The Chinese celebrate a wide variety of traditional festivals based on the lunar calendar, the dates of which follow the regular appearance of the full moon.
Almost every festival has its own origins and customs that reflect the traditional practices and morals of the entire Chinese nation and its people. These festivals are a true immersion into the heart of Chinese culture.
All of them include common elements such as the wish for happiness and well-being, the warding off of misfortune, communion between man and heaven, and family reunion. And, of course, the festivals are an opportunity to relax and have fun.
Although the Chinese way of life has changed over the years, the importance of these traditional festivals in today’s life has not disappeared.
Each festival is unique in the way it is celebrated, and the same festival may look slightly different depending on the region and the influence of different dynasties on local customs.
In addition to the major festivals discussed below, many other holidays are celebrated in modern China, demonstrating the important role of tradition in Chinese life. For example, there are many ethnic group festivals with unique colors; all of them help reinforce the cultural identity of the Chinese nation.
Chinese New Year
Also known as the Chinese Spring Festival (春节, chūnjié), this is undoubtedly one of the most important Chinese festivals, with a history dating back more than 4,000 years.
The celebration lasts for more than two weeks, starting from the eve of the holiday.
The Chinese New Year festival is celebrated according to the lunar calendar; that is, on the first day of the first lunar month.
The Chinese Lantern Festival (元宵节, yuánxiāojié) marks the end of the New Year celebrations.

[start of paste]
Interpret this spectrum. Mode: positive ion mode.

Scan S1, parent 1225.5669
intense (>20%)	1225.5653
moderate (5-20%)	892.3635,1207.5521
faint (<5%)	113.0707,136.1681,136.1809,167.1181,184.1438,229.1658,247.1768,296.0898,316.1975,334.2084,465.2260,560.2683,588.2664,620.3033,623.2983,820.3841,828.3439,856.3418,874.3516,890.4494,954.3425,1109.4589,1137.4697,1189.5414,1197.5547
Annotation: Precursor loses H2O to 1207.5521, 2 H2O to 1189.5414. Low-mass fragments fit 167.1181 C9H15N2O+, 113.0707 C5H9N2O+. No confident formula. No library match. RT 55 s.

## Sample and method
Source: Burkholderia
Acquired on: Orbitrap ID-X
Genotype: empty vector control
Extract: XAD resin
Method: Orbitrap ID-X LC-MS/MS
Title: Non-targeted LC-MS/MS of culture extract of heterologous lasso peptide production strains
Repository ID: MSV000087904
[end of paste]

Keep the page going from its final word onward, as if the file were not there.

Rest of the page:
It is celebrated fifteen days after the New Year and heralds the beginning of the new lunar calendar.
Traditionally, people light thousands of colorful lanterns in cities, making this one of the most colorful holidays of the year.
Tomb Cleansing Day
Qingming Festival (清明节, qīngmíngjié) is also commonly known as the “Tomb Sweeping Festival” because of the tradition of cleaning and tidying up the graves of the deceased.
Qingmingjie falls exactly fifteen days after the spring equinox and is one of the oldest traditional festivals in China.
Dragon Boat Festival
The Dragon Boat Festival (端午节, duānwǔjié) is another ancient Chinese festival that attracts millions of people.
It is also known as the Double Five Festival and is celebrated on the fifth day of the fifth month of the lunar calendar.
People celebrate it by gathering to participate in or watch dragon boat races, especially in southern China. The festival is associated with the sad story of Qu Yuan, a famous poet of ancient times who died by drowning.
Summer Solstice Festival
In the history of Chinese dynasties, the summer solstice (xiàzhìjié 夏至节) was the occasion for a multitude of festivities, with traditional celebrations dating back more than 2,000 years.
The summer solstice marks the longest day, and this period was considered by ancient Chinese emperors as a great opportunity to hold magnificent festivals and celebrations around the worship of the Earth.
By Andreina Ibarra.
Read also: Millenary Traditions of the Chinese New Year